Project Hay Hauler: An Engine Swap Along With An Overdrive Trans You Didn’t See Coming!

Project Hay Hauler: An Engine Swap Along With An Overdrive Trans You Didn’t See Coming!

(Words and photos by Scott Liggett) – If you have been following along on our Project Hay Hauler, ’67 GMC C1500 pickup, owned by our contributor Scott Liggett, you would have seen how he has been working to make the truck a daily driver without blowing out the wallet on expensive, new parts. With ingenuity and a bunch of trips to the junkyard, Scott has made his truck far more good looking and comfortable to drive. He was able to get wheels, tires, and even leather bucket seats all at the junkyard. See the links below to the two previous installments on Project Hay Hauler.

It was becoming increasingly clear that the 350 that came with the truck was just thrown together to get it running and driving. While it did run smooth and started every day very reliably, the engine had blow by at highway speeds to the point the breather was completely soaked  with oil as well as the firewall behind it after an hour at any speed about 50 mph. The engine lacked any kind of power at all. A full throttle run, and the engine would fall flat around 4000 rpm with a giant puff of smoke when I shifted. Besides, I wanted more horsepower.
While the granny low, SM420 transmission worked perfectly and even the shifter did not have the usual sloppiness after 48 years, it did suffer from not having anything resembling highway gearing. It did have 1:1 fourth gear, but the 7.05 first gear was all but useless for anything that didn’t include hauling a tree stump out of the ground. Anyone who has ever driven a truck with this transmission and the later SM465, starting from a stop in second gear is the normal operation for day to day driving. The 3.54 gears in the Dana 44 rear differential were great for off the line performance, but not so great for tooling down the interstate. Since this truck was my daily driver, this includes regular jaunts down the highway, I needed to make some changes.
If you remember from my first installment on the truck, the 350 had a Edelbrock Performer intake manifold for the 1987-1995 Swirl Port TBI heads, a Holley 600 vacuum secondary, part # 0-80457SA, and an old Mallory Unilite with matching Mallory coil. The truck also came with Flowtech Afterburner headers for 73-87 GM pickups and a crusty 2 1/2″ dual exhaust with 30 inch long glass packs. The headers looked solid even though the lower half of them was covered in rust.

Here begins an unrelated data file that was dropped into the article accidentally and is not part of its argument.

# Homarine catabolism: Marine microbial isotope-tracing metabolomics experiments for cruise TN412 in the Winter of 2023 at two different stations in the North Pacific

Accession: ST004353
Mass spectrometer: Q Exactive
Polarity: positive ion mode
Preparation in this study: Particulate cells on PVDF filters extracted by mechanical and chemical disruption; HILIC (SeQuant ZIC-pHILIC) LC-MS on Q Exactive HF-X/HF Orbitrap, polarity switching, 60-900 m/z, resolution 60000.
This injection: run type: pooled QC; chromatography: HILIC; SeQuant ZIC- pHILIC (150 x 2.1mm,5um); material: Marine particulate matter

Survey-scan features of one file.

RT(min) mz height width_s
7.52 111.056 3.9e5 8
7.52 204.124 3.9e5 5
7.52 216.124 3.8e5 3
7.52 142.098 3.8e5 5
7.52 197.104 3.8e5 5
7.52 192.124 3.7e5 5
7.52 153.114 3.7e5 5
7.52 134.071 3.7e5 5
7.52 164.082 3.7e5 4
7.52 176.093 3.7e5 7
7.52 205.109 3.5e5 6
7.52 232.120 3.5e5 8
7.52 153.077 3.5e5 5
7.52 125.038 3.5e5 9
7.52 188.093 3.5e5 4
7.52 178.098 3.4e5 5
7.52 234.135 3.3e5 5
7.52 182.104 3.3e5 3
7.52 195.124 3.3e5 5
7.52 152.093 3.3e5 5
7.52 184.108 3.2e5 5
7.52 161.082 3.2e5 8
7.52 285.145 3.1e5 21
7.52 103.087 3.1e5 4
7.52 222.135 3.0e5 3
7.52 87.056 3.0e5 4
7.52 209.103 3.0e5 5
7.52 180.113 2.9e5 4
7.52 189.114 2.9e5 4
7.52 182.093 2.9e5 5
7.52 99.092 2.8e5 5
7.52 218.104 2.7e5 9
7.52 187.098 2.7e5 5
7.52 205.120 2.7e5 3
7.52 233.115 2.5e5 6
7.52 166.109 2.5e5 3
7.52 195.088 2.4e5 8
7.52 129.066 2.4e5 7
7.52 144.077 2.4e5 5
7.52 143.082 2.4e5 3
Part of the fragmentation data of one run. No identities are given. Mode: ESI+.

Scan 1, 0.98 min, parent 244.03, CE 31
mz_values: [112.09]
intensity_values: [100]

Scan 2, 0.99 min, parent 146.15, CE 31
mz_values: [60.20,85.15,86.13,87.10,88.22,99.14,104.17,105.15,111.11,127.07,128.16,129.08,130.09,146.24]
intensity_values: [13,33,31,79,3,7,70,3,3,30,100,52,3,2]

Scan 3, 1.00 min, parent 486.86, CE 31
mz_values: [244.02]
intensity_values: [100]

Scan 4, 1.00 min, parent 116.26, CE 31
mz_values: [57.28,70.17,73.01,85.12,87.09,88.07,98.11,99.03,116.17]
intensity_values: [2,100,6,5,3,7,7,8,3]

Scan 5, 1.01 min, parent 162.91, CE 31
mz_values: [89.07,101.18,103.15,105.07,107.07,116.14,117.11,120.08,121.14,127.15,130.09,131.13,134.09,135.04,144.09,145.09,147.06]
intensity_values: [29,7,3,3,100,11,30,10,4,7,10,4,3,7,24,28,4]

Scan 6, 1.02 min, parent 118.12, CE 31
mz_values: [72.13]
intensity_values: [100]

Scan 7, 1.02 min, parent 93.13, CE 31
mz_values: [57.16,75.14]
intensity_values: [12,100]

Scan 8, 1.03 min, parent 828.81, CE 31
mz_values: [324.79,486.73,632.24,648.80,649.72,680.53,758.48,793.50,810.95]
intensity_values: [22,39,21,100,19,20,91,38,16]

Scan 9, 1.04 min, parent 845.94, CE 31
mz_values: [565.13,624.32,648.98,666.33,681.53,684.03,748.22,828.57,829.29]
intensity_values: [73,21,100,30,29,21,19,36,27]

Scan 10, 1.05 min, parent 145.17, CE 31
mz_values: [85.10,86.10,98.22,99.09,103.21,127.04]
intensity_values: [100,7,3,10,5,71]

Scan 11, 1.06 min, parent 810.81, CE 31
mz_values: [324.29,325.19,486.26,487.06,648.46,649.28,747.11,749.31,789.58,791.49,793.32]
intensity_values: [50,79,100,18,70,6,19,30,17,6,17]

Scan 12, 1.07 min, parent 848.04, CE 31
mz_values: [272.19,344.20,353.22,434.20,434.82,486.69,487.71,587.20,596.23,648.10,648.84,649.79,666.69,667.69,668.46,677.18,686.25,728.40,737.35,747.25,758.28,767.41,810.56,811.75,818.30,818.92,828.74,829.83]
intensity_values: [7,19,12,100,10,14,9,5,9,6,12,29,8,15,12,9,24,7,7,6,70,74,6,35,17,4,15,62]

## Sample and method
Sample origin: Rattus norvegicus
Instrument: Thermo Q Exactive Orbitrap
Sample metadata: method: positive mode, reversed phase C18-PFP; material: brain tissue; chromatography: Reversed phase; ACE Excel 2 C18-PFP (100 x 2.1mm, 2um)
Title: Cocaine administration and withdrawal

I thought about building an engine for the truck from scratch by finding a core block, paying for machine work, buying all the parts necessary to rebuild an engine including cam, valve train, and cylinder heads. Then reassemble everything. Even doing all the work myself, with the exception of the machine work, the cost would be getting very close to a crate engine. I have assembled a few engines over the years, most recently rebuilding my 1970 Caprice’s 454 last year, but getting machine work done is getting harder and harder every day. There used to be machine shops in nearly every town in America. If not, many parts stores had machine shops to get engines rebuilt as well. But, the market has changed over the years to where the engine now outlasts most cars. As a result the local trustworthy machine shops are drying up and closing left and right.
It’s no secret that I work for BluePrint Engines, so it seemed natural to go into their catalog of small block Chevy’s to find one that fit my budget and my wants for a replacement engine. I chose BluePrint’s BP35512CT1. It’s a very popular 355 that BluePrint that includes their 195cc Muscle Series Aluminum heads and a hydraulic flat tappet camshaft.  This engine is one of their base long block engines that is rated at 375 HP and 405 Torque. I wasn’t sure if this engine would fit my wants for power, but a drive in a friend’s ’63 Impala with this engine and a four speed convinced me that it had plenty of power for how I drive my truck.